Out of the Central North Island of New Zealand rises a trio of volcanic mountains — Ruapehu, Ngauruhoe and Tongariro — so sacred in the formation narrative of the Māori people that the firstcomers to the island averted their gazes from the flanks of the snow-covered peaks out of deference.
The mountains lie within Tongariro National Park, the fourth national park ever established in the world and one that was created explicitly to protect the sacred beauty of the volcanic peaks. Today, they are the site of popular ski resorts with lifts carrying hundreds of eager skiers to the snow.
Salomon skiers Josh Daiek, Chris Rubens and Mike Douglas wanted to be counted among those making turns on the still-active volcanoes. But these mountains don’t relinquish their spoils easily.
Freedom, exploration and the universal bond forged by the game of football (that’s soccer to you Americans). Bounce — This is Not a Freestyle Movie is a playful short film that takes viewers on a trip around the world — to beaches, ski slopes, museums, deserts, bustling cities, rug markets, music festivals and deserted alleys — with one man and his soccer ball.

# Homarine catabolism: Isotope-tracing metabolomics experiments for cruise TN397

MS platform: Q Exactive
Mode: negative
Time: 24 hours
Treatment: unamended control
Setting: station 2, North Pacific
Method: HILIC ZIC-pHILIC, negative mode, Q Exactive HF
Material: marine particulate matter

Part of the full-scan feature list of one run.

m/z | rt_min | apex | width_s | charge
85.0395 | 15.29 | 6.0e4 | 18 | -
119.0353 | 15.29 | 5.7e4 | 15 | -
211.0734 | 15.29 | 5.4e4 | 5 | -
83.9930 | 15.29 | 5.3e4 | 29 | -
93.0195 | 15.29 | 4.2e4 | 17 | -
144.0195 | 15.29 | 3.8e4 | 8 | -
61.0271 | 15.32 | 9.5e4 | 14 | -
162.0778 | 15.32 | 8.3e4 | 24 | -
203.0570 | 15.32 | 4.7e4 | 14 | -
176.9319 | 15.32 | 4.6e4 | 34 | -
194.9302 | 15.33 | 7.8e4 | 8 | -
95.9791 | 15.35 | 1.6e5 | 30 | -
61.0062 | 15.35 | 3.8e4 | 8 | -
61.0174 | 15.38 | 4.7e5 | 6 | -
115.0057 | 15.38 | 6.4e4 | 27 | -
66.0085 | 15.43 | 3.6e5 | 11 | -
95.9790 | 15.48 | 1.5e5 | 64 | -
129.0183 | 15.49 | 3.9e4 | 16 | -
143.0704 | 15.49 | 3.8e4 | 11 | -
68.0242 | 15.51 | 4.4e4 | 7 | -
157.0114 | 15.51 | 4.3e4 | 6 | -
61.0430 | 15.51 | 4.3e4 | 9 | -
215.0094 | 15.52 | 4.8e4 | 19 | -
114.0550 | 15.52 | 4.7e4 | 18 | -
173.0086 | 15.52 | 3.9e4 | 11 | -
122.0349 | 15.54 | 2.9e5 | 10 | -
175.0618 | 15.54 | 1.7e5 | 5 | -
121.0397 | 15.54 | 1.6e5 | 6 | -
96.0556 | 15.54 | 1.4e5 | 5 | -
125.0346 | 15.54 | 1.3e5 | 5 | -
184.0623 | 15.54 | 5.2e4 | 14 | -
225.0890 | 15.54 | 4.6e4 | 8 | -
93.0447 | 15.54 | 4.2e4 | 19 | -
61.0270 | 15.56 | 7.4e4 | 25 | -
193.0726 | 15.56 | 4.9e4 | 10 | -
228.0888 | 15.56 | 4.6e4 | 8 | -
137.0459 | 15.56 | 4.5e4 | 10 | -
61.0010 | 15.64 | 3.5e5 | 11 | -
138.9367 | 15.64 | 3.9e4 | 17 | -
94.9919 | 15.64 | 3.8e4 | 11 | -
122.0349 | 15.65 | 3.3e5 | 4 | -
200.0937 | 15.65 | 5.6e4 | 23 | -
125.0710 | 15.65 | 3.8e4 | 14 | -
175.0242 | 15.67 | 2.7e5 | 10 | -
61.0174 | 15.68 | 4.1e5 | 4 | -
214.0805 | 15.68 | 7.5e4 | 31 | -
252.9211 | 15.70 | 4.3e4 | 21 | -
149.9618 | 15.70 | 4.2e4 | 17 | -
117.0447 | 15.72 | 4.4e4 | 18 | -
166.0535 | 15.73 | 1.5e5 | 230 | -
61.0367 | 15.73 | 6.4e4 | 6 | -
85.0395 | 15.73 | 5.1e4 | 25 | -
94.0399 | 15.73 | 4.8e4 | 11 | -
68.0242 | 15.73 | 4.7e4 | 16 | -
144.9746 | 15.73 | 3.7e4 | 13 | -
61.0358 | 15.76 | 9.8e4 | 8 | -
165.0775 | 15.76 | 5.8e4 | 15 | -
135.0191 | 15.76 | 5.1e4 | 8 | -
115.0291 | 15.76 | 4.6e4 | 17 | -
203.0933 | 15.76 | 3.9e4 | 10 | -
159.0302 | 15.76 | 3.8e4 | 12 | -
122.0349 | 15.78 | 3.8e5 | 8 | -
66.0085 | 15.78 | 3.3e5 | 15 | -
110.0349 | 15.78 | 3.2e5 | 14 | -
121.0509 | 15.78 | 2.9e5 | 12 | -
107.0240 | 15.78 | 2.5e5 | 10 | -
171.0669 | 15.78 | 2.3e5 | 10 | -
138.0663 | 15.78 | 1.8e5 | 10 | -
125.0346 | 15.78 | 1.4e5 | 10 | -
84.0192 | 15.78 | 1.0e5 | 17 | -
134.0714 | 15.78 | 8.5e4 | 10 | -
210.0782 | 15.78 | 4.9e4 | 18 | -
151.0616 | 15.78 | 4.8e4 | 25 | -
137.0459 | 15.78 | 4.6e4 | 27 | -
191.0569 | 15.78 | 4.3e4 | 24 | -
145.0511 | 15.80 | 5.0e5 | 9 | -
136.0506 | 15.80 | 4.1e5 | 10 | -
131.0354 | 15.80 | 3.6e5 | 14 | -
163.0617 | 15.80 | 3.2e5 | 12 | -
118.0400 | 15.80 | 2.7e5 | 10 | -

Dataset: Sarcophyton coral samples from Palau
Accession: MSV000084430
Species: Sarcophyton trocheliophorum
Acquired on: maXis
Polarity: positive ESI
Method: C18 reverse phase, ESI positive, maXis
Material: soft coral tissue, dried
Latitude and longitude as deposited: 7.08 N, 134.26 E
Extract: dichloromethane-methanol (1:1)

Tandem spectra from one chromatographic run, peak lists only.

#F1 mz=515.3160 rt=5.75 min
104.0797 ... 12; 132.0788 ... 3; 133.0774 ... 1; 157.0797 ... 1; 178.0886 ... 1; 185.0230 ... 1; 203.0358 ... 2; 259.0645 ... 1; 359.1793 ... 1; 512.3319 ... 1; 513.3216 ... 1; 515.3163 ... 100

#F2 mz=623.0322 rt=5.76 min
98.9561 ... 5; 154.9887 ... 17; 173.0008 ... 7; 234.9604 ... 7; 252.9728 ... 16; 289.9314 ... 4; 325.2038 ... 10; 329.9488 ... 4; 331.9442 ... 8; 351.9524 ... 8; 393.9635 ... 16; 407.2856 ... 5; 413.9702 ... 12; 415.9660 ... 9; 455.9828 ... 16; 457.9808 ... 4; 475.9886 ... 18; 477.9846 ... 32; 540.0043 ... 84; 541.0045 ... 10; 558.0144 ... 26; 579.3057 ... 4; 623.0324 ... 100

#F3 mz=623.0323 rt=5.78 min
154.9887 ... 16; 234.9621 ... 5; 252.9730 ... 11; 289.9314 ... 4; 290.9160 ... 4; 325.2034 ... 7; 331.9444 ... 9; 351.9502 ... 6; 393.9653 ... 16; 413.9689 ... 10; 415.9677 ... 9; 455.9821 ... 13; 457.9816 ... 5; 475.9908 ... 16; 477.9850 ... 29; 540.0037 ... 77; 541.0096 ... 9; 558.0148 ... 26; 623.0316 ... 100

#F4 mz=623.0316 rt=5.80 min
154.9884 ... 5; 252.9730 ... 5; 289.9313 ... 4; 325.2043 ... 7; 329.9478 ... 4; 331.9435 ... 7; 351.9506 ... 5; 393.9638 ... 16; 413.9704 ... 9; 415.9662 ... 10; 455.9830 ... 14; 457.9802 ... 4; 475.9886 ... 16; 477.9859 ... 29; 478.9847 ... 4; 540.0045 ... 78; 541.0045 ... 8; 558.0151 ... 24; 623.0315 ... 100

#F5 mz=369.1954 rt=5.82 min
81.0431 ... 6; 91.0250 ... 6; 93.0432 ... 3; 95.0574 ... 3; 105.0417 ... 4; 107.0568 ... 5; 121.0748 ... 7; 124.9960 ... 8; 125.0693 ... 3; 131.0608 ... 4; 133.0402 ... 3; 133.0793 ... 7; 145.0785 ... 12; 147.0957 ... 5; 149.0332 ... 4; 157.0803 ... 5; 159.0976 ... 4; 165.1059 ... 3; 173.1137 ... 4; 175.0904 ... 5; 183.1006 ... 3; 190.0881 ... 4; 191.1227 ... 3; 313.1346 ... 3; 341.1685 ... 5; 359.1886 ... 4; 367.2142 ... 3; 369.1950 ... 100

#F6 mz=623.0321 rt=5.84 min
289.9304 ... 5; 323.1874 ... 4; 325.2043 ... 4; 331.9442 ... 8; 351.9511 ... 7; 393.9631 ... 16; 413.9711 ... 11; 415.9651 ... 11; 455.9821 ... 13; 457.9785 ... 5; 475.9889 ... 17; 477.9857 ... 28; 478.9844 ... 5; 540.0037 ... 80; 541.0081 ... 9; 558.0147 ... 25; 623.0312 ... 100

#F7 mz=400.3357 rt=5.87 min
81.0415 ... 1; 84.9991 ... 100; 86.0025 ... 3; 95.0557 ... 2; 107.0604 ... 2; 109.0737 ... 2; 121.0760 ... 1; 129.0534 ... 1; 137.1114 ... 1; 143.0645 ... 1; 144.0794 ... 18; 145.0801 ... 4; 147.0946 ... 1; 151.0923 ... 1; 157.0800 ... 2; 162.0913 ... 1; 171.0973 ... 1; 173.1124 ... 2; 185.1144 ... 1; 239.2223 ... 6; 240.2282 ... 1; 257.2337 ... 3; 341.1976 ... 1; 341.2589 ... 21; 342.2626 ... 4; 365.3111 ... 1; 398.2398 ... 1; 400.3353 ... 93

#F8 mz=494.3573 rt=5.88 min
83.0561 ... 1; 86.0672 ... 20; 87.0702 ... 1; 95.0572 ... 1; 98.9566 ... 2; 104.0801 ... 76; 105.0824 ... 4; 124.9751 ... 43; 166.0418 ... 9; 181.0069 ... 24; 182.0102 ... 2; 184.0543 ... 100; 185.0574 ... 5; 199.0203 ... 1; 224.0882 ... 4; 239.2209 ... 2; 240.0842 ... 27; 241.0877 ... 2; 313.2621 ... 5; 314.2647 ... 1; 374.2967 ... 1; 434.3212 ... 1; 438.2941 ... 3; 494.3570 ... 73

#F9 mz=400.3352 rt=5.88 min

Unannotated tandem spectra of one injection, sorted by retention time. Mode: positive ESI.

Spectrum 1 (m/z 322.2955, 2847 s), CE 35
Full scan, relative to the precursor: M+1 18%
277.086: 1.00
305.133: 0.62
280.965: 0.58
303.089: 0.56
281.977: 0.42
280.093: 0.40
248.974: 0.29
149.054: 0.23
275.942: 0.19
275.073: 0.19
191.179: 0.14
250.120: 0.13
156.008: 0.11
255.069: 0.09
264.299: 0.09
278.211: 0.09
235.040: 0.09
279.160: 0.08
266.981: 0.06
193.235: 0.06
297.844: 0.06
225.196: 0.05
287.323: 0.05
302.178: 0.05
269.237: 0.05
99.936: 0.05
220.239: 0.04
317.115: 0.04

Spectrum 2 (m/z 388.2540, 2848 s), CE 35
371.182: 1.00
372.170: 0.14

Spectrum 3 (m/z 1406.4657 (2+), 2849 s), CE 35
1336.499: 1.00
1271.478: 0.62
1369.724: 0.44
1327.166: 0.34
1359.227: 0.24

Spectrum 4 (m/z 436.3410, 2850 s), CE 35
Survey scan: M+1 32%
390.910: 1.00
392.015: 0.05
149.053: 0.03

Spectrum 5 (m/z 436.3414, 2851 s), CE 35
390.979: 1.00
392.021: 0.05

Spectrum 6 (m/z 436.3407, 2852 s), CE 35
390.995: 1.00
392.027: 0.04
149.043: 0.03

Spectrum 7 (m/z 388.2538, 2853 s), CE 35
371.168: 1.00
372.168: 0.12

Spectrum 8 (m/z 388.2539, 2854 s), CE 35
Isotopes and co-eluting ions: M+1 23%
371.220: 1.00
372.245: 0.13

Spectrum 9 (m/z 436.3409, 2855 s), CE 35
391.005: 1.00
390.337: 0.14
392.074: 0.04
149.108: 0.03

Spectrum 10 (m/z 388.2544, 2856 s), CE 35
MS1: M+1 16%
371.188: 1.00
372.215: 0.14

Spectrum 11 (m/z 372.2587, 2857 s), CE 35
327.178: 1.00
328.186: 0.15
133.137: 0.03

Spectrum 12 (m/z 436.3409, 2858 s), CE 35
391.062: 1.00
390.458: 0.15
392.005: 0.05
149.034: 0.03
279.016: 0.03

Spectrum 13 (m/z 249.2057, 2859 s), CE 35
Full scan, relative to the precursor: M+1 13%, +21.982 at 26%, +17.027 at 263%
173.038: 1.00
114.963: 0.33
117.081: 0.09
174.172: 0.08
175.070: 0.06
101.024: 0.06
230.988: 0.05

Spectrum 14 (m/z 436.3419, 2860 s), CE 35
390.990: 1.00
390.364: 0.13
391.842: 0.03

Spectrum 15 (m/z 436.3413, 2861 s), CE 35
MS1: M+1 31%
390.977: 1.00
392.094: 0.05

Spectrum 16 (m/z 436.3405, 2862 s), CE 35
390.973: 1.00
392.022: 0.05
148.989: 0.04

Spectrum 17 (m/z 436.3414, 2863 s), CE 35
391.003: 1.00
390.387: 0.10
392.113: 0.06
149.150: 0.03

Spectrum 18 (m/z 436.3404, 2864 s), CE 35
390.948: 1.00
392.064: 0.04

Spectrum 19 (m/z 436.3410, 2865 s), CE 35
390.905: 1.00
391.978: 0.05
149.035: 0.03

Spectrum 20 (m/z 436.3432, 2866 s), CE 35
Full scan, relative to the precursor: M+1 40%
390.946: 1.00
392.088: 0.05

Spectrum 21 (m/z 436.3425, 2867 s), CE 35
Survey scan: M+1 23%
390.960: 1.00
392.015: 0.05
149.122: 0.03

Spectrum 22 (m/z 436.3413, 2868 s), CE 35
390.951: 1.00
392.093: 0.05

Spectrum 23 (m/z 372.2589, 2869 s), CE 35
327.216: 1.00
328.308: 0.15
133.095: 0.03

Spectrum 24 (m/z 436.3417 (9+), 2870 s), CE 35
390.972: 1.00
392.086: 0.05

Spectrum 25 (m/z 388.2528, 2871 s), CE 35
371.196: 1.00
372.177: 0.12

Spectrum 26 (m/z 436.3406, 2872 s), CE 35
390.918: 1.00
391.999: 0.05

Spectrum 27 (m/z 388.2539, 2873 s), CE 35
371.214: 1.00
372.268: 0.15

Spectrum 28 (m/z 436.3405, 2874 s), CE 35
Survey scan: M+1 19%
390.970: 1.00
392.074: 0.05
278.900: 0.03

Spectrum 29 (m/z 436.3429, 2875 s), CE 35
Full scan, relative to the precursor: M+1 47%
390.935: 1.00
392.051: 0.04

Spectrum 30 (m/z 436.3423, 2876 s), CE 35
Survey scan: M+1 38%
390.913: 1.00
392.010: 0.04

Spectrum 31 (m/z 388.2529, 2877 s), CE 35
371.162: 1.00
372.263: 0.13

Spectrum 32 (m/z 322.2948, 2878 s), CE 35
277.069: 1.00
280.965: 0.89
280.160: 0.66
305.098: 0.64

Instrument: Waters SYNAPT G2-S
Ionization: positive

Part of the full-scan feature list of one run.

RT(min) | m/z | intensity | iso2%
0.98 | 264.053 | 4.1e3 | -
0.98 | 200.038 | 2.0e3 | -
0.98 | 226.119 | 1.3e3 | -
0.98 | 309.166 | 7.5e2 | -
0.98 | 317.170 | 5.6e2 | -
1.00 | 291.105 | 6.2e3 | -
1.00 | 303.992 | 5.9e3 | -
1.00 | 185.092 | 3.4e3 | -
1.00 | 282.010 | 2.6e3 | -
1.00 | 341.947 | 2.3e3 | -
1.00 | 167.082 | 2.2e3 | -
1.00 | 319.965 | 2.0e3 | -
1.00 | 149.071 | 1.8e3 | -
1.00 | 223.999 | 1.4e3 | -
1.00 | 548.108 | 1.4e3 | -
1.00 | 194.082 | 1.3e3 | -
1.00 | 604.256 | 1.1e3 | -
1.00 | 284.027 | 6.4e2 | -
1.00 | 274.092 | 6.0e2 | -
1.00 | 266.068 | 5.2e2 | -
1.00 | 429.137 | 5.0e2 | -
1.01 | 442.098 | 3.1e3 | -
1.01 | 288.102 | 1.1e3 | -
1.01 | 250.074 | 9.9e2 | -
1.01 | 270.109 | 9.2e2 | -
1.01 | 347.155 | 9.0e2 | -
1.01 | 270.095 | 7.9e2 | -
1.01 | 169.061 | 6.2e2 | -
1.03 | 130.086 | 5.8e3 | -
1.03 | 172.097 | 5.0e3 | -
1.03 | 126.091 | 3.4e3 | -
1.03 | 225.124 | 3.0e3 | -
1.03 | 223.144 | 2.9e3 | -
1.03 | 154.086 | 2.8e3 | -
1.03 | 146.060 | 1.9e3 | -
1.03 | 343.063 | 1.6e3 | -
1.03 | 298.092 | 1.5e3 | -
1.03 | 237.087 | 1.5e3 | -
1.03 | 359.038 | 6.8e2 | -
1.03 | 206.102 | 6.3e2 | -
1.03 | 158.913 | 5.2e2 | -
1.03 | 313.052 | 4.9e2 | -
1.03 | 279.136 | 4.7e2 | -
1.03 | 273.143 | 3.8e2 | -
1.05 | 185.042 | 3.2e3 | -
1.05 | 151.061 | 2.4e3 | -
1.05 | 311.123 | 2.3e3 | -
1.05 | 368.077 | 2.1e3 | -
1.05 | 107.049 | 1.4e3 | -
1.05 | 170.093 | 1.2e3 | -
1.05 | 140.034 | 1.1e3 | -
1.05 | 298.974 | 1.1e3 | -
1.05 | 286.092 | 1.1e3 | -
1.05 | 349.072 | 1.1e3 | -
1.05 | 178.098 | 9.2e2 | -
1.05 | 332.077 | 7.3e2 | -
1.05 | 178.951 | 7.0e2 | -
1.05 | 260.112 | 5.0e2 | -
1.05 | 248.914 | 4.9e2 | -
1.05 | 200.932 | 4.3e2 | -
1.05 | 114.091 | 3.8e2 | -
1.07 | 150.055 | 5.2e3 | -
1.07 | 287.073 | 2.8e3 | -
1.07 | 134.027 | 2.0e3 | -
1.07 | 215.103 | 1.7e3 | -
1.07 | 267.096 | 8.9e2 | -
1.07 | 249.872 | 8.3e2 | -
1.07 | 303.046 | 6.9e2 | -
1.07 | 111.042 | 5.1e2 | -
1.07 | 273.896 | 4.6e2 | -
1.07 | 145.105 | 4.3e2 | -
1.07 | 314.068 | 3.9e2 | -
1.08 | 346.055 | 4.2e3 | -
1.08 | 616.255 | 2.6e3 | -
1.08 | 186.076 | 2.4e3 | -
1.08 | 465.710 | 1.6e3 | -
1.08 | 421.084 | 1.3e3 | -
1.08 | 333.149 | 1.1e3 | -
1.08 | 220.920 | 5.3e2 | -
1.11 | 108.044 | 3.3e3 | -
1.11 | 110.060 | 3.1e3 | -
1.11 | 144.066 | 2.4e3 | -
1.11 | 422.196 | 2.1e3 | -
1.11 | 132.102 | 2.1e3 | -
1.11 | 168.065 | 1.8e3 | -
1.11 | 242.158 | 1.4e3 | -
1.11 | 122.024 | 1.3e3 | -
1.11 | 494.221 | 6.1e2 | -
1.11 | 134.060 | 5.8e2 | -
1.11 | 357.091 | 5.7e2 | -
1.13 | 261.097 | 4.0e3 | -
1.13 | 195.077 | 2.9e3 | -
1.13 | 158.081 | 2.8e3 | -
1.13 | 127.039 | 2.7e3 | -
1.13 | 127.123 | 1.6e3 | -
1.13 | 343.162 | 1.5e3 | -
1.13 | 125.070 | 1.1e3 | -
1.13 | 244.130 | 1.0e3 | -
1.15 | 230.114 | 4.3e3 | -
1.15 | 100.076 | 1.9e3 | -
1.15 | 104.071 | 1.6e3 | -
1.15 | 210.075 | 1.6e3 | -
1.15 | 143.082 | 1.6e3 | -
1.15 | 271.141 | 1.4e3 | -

“More people watched the last soccer World Cup than have ever belonged to any religion,” observes author Tom Chatfield, one of a dozen or so scholars who appear in Bounce to consider the meanings of perhaps the most ancient man-made artifact that remains ubiquitous in the 21st century.
Director Jerome Thélia elicits startling insights as he asks anthropologists, psychiatrists, historians, evolutionary biologists, sports commentators and even a juggler what it is that gives the ball its universal appeal.
Bounce ranges widely — across academic disciplines, from diverse human cultures to animal specie and from prehistory to the modern era — to demonstrate how balls inspire play and how play is a cornerstone of intelligent life. This film shimmers with technical brilliance equal to its curiosity and intellectual breadth.